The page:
Madame LaFramboise, 1779-1846
Madame Magdalene (Magdalaine, Madelene) LaFramboise was Michigan’s first recorded businesswoman. Her husband, Joseph, was granted the entire region of West Michigan as his fur trading territory as early as 1790. He established 20 posts from the Kalamazoo River to Grand Traverse Bay as his “fur chain.” The headquarters of his “fur chain” was the log trading post he built near Lowell because the Flat River was the richest furring river in Michigan at that time. Each Spring, they returned to Mackinac Island with the furs they had acquired over the winter months when fur was prime. After Joseph was killed in 1806, Madame obtained a trader’s license and took over as the fur trader. She visited her posts and supported her clerks and engages. It was said “there was at that time no better fur trader than she.”
Magdalene was born in 1779 to Jean Baptiste Marcotte, a French fur trader, and Marie Neskesh, daughter of Odawa Chief Returning Cloud. She was raised in the Odawa village at the mouth of the Grand River because her father died when she was just three months old.
Joseph LaFramboise married Magdalene in 1794 but the marriage was not recorded on Mackinac Island until 1804 when a Roman Catholic priest was present. By that time, they had a daughter, Josette (1795), and soon would have a son, Joseph (1806).
In 1806, while the family and the voyageurs were returning by bateaux from Mackinac Island, Joseph was killed. The party had stopped along the shore of Lake Michigan near the mouth of the Muskegon River for the night. They traded with Potawatomies who were at that location. However, Joseph refused to give the drunken Potawatomie, Nequat, any firewater. Later, while Joseph knelt in prayer, Nequat stabbed him. Madame took his body to the village in which she grew up (Grand Haven) and buried him until the following spring when she carried his remains to Mackinac Island.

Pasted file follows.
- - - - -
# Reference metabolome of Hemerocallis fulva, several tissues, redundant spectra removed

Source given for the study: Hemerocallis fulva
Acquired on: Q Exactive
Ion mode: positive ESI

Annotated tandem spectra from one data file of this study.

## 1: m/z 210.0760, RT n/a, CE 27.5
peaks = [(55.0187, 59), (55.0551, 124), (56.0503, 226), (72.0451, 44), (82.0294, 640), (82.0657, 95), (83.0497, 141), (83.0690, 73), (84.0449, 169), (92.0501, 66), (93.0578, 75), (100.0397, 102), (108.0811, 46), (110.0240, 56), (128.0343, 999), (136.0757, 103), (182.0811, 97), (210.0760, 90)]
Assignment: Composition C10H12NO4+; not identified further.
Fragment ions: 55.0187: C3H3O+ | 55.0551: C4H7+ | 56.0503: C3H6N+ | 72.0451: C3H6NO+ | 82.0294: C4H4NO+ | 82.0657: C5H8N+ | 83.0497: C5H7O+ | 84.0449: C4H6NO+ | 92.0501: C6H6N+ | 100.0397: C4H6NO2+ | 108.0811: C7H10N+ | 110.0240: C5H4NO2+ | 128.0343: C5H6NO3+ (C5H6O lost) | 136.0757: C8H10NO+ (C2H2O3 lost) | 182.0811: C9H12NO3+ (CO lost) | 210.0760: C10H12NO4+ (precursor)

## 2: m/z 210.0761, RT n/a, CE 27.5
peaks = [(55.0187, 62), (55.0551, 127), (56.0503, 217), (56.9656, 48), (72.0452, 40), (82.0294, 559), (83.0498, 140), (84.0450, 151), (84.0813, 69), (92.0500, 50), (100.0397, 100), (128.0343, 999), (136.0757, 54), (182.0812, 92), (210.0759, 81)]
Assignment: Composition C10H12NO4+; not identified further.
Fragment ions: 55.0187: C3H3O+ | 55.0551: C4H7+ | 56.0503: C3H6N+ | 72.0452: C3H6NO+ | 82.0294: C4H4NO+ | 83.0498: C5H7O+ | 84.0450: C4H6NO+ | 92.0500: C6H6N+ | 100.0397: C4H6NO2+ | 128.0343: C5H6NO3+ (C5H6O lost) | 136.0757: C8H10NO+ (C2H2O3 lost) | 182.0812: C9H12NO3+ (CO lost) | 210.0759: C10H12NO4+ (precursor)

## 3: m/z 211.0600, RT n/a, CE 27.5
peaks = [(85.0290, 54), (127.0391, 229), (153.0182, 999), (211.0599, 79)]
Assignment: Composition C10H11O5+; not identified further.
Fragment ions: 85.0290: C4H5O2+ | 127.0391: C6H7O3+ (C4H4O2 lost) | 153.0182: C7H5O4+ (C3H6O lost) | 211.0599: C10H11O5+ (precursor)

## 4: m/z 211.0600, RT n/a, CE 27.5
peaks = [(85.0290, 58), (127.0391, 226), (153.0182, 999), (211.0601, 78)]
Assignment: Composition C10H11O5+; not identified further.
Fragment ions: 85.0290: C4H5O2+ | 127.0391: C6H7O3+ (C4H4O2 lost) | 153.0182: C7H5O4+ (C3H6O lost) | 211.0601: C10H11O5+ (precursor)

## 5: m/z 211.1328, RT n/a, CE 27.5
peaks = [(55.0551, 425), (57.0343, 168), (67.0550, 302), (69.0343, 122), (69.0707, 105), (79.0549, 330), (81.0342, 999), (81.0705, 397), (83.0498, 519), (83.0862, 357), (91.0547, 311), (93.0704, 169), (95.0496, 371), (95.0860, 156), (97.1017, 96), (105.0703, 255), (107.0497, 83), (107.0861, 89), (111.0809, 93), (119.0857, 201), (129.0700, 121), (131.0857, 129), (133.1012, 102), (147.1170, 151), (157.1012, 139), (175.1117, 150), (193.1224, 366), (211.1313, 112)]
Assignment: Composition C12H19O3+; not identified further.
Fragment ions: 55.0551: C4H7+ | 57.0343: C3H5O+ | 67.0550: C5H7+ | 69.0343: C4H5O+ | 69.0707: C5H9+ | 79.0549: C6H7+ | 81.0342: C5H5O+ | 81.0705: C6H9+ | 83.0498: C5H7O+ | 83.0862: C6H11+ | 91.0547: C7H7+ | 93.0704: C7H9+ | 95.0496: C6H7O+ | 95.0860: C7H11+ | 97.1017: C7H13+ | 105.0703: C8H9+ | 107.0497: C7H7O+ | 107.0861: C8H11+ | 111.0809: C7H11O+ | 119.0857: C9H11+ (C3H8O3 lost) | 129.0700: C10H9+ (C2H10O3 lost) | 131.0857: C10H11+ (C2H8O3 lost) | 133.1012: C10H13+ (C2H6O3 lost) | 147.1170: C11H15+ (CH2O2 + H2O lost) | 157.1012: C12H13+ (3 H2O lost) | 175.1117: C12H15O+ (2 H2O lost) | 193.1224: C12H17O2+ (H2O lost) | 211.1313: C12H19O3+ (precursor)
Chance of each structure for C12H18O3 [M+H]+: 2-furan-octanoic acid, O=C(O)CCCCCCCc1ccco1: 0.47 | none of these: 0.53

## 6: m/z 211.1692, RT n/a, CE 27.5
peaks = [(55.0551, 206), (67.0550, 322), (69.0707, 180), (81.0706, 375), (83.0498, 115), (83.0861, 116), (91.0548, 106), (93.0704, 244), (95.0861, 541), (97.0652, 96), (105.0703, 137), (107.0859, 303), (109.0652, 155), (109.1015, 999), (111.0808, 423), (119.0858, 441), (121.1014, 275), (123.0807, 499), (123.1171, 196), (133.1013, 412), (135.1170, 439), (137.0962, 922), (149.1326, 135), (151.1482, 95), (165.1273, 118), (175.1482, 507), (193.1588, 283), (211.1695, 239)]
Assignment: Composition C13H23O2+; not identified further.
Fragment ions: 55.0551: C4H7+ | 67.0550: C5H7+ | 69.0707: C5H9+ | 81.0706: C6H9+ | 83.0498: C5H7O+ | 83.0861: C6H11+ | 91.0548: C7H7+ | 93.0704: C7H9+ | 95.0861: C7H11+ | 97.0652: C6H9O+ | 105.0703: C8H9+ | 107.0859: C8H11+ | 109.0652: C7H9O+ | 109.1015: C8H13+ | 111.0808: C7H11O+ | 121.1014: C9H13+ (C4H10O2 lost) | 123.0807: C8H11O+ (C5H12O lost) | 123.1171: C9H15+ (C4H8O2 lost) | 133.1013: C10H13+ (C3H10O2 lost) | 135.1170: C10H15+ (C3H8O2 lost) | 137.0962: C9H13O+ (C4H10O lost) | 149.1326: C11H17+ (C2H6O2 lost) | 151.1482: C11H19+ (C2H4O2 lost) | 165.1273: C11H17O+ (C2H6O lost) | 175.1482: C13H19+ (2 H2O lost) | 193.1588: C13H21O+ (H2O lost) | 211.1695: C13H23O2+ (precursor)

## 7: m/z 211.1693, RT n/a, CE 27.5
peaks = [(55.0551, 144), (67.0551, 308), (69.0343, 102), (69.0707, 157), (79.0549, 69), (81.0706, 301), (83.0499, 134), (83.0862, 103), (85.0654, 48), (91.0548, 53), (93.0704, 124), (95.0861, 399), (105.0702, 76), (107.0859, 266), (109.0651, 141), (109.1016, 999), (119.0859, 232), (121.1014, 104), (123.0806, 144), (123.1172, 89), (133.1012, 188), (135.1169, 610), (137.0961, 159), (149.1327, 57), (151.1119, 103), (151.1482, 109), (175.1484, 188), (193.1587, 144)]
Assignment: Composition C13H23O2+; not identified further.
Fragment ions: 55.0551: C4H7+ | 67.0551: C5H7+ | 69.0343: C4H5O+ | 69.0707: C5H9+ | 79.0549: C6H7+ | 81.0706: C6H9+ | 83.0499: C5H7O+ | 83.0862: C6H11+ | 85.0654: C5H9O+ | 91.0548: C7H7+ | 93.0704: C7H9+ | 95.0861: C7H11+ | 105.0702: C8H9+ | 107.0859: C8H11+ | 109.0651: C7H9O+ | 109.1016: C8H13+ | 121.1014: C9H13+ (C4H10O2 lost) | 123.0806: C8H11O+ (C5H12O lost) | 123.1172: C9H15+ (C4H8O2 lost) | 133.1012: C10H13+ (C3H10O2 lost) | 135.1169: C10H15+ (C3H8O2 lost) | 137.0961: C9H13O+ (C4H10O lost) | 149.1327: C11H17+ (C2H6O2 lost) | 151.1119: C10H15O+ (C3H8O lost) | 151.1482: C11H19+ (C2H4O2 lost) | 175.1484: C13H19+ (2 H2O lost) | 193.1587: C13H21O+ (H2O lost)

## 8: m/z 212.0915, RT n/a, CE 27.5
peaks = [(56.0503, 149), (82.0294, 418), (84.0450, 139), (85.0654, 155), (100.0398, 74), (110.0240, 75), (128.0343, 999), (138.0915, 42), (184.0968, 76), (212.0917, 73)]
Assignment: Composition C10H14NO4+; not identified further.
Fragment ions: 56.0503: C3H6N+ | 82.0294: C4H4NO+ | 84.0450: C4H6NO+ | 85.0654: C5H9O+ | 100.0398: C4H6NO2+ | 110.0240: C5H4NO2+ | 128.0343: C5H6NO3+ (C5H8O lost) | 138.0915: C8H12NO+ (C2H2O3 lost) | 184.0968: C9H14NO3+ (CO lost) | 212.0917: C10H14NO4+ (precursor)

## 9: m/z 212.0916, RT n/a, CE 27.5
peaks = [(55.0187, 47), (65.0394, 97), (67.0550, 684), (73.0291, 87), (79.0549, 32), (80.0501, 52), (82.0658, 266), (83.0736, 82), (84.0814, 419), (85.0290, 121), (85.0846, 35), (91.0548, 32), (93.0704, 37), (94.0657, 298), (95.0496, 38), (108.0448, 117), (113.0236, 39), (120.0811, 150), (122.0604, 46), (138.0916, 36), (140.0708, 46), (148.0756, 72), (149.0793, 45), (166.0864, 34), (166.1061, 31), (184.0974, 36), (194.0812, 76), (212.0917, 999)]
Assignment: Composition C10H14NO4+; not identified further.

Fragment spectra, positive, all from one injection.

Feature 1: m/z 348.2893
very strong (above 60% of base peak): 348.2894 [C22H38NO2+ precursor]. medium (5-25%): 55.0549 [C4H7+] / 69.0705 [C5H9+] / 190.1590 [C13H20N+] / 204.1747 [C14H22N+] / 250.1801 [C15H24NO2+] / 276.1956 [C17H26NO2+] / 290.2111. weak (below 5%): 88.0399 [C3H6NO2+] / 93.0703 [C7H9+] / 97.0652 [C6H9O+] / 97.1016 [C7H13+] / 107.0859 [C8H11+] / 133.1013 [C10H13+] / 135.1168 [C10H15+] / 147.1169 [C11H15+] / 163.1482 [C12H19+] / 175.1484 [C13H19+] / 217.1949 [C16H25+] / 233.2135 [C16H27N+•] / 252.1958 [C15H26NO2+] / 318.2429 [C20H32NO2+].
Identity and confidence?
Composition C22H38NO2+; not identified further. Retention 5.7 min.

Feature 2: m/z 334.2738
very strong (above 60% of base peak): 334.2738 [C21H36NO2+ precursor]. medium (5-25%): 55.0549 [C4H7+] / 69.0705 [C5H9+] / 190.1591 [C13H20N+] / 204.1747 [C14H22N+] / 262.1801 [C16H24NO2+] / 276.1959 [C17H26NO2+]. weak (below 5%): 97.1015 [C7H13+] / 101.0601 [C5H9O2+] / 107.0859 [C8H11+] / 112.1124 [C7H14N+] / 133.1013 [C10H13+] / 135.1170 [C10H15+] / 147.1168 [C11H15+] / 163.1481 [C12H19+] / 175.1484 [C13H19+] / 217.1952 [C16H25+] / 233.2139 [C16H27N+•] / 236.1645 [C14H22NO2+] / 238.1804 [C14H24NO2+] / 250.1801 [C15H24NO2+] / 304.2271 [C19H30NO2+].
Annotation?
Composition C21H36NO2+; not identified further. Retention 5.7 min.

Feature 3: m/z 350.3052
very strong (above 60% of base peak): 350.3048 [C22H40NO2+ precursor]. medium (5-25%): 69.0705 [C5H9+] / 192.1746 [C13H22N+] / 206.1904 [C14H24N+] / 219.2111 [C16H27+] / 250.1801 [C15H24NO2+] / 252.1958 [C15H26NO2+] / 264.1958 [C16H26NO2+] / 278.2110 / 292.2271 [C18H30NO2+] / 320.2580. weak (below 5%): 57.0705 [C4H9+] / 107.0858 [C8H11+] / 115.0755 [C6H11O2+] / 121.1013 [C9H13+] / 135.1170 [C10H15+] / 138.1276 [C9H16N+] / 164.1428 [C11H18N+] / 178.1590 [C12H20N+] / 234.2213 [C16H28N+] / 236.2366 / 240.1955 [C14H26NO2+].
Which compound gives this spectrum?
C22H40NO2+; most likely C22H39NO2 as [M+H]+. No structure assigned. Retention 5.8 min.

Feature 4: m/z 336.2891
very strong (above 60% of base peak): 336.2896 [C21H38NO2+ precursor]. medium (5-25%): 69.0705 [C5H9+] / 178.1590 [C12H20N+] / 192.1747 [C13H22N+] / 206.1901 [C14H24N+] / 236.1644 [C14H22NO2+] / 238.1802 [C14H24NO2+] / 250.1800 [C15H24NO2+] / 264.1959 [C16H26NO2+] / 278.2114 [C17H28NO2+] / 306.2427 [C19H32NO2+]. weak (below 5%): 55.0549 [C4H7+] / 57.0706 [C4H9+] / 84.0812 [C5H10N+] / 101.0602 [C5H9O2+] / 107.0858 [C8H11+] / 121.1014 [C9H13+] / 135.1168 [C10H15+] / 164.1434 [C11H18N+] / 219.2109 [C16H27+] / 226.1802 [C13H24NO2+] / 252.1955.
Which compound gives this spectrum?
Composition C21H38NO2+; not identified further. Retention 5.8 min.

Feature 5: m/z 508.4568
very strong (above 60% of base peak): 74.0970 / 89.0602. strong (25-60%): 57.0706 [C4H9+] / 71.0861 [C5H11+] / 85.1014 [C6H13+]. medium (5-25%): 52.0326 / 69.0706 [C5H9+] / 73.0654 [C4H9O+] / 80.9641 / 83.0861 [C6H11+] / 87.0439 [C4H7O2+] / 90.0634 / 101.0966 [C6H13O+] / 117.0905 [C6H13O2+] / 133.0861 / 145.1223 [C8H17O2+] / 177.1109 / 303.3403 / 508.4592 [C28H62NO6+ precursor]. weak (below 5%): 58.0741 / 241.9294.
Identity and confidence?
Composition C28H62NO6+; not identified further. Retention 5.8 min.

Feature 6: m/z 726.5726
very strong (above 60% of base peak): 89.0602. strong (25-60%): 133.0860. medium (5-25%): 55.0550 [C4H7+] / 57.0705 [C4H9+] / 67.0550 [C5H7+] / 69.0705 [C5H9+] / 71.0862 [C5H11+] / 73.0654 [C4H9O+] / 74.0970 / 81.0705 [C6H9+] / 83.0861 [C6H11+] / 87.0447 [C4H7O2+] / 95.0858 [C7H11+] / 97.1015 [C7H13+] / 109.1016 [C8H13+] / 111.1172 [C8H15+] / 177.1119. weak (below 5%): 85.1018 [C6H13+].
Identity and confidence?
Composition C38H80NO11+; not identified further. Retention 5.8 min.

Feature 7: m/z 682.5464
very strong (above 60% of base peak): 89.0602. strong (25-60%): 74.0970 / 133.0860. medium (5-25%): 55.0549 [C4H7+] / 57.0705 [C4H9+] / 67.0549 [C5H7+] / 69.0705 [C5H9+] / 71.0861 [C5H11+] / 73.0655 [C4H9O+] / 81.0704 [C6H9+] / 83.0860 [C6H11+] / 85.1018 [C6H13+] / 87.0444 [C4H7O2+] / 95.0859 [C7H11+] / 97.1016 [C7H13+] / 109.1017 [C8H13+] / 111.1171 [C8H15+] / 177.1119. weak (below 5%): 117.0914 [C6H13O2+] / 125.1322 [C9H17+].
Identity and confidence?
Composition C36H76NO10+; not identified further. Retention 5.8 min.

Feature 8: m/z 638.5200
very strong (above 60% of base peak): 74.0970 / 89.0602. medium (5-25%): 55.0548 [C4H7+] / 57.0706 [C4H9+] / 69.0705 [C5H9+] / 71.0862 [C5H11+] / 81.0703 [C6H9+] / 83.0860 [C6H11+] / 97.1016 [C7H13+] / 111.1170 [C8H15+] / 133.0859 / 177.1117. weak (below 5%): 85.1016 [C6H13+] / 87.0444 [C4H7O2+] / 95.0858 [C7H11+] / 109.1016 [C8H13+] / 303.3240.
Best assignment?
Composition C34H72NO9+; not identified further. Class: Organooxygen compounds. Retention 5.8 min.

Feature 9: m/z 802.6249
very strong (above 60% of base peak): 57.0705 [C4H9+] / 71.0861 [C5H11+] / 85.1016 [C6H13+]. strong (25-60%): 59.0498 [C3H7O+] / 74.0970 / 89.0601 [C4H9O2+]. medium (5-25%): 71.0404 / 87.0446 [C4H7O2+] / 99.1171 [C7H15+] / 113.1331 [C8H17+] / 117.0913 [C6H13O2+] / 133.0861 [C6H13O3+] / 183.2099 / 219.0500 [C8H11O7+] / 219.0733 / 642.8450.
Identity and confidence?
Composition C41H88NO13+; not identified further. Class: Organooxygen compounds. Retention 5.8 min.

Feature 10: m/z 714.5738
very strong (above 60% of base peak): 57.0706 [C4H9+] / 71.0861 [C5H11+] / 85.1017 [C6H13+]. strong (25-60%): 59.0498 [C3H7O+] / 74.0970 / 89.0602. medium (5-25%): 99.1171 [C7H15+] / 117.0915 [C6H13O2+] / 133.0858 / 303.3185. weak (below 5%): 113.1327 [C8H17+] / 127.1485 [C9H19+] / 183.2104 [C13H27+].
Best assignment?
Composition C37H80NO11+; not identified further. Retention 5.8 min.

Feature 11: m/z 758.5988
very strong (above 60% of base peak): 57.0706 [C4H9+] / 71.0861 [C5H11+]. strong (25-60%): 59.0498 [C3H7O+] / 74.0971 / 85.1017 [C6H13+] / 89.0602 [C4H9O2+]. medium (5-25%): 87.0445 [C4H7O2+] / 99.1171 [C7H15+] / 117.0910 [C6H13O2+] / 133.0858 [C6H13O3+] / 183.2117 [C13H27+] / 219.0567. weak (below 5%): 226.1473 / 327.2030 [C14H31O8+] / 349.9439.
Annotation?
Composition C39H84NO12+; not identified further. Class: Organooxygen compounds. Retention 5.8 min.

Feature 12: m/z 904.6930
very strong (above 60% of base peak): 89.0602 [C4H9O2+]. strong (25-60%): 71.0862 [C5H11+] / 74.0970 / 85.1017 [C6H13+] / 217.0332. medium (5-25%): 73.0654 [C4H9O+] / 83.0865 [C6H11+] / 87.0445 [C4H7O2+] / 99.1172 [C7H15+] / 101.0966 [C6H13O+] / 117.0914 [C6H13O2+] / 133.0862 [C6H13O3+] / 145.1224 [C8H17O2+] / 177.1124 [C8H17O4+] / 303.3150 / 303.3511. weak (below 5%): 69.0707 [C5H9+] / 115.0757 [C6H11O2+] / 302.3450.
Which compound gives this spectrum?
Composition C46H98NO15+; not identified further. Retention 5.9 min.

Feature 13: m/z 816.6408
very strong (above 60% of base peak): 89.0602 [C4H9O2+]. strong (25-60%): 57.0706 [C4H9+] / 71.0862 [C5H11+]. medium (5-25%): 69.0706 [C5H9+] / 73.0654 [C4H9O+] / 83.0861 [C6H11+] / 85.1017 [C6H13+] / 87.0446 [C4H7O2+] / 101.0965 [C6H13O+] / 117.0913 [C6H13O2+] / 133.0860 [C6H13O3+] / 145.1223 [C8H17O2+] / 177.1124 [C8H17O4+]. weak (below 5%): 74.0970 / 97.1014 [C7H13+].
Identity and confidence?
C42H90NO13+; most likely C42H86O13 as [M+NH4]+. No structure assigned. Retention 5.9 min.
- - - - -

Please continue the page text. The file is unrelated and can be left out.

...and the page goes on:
Madame continued to carry on her husband’s fur trade business, trading goods for furs. After the War of 1812, she began doing business with John Jacob Astor’s American Fur Company. According to the American Fur Company records, she earned between $5,000 and $10,000 per year. A good trader of the time was happy to earn $1,000 per year.
Madame’s trading rights were transfered to Rix Robinson when she retired to Mackinac Island in 1821. Her personal life led her to retire. Her daughter, Josette, had died (Nov. 1820) in childbirth along with her baby son. There was a granddaughter to raise. Josette, had married Benjamin Pierce, commandant of Fort Mackinac, and brother of Franklin Pierce, future President of the United States.
Madame was deeply religious and energetic. She learned to read and write in French and English and could also speak Odawa and Ojibwa. She corresponded from her home on Mackinac with friends throughout North America. She taught catechism to local children, ran a boarding house for Odawa children so they could go to school, helped the poor, paid the salaries of the Mackinac priests, and finally gave a tract of land for St. Anne’s Church. Her only request was that she and her daughter be buried under the high altar of that church.
Madame LaFramboise died in 1846, at the age of sixty-six. In July, 2013, her remains were returned to her original resting place under St. Anne’s Church, the basement is now a Museum. Just think, Madame lived in the Lowell area before the arrival of other traders and settlers. Her life gives us a peek into what life was like here 200 years ago. The image above is an artist’s interpretation of what she may have looked like.
Researched by Luanne Kaeb, 1992, updated 2013 Program and Education Director, Lowell Area Historical Museum